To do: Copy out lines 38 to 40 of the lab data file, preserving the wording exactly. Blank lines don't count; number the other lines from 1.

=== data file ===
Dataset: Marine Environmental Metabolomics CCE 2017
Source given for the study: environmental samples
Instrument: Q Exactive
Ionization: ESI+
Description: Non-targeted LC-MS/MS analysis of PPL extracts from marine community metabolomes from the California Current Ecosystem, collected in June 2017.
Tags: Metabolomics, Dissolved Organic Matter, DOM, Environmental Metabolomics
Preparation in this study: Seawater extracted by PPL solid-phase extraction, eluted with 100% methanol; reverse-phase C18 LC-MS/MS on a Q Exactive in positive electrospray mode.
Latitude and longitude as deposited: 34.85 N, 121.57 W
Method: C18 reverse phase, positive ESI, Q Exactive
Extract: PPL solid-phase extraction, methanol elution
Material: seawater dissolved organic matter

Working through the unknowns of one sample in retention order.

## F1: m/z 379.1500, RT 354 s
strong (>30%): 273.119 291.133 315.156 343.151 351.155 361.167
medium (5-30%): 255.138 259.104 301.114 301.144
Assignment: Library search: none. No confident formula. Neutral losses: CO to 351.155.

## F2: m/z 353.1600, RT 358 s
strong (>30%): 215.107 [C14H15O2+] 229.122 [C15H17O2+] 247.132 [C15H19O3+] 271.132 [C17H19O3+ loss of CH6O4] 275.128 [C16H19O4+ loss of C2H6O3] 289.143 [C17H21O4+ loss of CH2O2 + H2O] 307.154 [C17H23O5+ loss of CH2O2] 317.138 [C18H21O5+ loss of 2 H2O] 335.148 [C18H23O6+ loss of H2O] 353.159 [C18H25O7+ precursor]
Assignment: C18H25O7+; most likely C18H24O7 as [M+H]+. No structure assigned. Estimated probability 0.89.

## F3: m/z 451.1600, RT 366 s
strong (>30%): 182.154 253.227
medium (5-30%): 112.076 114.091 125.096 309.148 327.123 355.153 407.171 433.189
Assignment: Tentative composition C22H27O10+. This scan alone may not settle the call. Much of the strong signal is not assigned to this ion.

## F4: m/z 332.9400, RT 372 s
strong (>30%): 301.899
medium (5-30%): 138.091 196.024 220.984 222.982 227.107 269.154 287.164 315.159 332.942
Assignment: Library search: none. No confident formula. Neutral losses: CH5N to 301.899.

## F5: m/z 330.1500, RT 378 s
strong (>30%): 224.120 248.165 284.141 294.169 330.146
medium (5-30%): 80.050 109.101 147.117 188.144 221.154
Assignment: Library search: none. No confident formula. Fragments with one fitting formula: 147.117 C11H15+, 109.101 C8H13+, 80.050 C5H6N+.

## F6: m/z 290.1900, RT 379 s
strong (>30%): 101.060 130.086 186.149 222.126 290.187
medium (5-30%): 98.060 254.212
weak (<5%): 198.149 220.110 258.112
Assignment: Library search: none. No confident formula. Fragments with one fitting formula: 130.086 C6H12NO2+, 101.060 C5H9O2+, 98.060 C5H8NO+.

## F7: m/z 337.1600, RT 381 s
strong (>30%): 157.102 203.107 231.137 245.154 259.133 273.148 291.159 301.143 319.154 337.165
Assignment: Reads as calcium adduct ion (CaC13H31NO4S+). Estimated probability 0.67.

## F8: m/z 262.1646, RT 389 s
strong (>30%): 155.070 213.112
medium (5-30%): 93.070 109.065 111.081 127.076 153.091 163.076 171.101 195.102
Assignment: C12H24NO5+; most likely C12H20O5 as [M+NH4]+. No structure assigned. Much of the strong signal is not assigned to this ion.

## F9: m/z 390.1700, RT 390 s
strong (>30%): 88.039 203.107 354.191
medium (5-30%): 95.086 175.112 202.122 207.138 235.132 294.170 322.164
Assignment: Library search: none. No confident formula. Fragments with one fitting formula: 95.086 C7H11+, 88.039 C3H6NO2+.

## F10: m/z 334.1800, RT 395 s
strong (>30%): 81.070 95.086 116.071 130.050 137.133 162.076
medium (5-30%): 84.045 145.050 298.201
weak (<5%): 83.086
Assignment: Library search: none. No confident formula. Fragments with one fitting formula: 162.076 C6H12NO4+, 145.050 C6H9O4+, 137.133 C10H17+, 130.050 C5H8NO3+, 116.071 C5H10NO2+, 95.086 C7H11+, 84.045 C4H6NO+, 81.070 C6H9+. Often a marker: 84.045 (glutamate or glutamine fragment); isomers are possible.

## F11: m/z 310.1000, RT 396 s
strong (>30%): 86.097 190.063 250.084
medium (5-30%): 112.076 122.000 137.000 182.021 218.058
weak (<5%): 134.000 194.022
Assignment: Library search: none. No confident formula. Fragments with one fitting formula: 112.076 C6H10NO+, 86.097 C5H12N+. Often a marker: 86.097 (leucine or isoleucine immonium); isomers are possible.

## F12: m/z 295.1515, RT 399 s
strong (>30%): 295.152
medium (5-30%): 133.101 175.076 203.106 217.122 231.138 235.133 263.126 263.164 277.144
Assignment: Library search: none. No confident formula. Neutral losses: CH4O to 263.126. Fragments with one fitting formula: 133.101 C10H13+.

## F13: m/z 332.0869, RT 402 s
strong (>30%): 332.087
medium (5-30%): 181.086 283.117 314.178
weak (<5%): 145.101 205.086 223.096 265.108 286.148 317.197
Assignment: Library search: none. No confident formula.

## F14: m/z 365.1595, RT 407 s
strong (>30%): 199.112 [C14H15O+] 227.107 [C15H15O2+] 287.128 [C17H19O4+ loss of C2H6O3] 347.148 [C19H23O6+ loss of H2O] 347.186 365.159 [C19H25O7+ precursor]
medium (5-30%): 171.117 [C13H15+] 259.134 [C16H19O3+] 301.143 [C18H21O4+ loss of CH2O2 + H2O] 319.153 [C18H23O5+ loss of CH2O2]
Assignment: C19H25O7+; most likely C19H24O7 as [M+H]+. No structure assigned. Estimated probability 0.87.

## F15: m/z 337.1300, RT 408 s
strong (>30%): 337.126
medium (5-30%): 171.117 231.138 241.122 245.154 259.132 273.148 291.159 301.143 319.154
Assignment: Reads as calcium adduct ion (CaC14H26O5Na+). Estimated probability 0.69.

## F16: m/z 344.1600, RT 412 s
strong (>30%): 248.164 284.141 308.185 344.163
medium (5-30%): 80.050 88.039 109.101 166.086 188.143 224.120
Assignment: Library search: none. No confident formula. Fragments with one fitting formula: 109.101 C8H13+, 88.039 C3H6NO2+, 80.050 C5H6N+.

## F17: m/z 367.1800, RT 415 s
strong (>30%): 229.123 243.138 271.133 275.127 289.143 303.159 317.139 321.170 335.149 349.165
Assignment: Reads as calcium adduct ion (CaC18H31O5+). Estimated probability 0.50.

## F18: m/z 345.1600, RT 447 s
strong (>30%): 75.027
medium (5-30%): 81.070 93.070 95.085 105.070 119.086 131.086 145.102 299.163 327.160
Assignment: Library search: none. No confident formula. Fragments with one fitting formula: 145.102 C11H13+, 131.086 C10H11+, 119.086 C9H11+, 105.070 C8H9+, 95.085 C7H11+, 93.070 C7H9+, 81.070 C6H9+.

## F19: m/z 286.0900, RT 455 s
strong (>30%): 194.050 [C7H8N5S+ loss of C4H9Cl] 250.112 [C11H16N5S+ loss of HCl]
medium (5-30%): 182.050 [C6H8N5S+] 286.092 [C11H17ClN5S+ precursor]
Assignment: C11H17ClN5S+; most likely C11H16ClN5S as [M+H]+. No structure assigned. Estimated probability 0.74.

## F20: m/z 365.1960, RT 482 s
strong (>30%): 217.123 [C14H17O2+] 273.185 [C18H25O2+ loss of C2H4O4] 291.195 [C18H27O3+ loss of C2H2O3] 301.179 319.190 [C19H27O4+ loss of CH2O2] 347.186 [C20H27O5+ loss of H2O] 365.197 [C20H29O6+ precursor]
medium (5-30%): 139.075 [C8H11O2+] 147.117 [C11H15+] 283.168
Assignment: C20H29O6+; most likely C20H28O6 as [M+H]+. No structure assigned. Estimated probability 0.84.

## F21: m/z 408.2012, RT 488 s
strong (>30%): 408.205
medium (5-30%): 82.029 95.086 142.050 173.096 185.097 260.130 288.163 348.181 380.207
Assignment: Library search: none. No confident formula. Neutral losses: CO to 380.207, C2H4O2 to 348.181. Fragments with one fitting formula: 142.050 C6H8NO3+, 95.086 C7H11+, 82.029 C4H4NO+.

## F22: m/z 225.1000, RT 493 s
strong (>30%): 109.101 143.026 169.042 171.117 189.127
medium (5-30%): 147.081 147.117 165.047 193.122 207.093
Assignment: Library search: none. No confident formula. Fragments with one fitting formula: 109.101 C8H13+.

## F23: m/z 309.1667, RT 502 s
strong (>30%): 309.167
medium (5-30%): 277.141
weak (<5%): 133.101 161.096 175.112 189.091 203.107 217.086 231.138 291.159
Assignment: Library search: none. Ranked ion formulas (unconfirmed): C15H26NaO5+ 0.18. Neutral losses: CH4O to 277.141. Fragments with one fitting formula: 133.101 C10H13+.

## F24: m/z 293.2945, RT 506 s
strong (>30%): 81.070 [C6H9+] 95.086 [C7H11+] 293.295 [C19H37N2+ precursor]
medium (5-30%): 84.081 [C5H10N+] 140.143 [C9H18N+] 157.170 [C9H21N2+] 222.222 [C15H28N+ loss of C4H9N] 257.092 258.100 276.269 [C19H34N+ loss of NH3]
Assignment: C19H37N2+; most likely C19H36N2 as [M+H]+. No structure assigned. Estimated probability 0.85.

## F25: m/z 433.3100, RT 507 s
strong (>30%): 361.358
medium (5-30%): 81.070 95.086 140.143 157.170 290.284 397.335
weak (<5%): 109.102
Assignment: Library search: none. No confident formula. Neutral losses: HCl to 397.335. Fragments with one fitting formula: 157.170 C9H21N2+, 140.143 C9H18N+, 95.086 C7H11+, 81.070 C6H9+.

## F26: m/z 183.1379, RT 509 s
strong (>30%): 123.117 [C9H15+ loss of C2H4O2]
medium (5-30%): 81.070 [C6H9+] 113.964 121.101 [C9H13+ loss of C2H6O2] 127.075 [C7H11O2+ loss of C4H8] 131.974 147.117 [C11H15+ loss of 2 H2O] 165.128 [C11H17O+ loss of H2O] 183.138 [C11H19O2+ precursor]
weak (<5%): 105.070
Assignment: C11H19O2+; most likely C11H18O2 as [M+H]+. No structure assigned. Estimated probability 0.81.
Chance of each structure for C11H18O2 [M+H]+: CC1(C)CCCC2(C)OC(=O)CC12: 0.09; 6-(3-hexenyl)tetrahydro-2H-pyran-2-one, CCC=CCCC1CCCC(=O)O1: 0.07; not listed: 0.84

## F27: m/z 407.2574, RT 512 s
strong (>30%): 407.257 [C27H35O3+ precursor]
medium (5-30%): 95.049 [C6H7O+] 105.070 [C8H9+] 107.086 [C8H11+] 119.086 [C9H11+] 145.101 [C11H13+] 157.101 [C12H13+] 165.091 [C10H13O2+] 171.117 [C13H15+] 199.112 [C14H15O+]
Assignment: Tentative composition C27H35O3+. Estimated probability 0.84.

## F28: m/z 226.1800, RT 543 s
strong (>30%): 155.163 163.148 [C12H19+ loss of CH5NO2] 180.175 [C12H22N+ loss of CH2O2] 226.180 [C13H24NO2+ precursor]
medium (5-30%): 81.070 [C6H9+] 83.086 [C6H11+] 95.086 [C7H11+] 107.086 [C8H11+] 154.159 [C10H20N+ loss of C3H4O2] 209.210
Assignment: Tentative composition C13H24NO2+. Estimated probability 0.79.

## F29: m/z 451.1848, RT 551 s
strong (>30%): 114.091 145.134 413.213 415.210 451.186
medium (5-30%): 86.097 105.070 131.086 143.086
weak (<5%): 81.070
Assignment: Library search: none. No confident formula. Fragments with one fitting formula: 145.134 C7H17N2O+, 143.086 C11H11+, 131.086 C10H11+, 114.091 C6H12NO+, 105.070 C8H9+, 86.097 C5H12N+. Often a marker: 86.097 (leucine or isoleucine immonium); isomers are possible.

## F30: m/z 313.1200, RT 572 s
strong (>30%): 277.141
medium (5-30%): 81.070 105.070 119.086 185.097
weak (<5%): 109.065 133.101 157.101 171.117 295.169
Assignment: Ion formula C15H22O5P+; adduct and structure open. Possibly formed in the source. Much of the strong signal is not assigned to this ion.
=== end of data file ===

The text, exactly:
strong (>30%): 157.102 203.107 231.137 245.154 259.133 273.148 291.159 301.143 319.154 337.165
Assignment: Reads as calcium adduct ion (CaC13H31NO4S+). Estimated probability 0.67.

## F8: m/z 262.1646, RT 389 s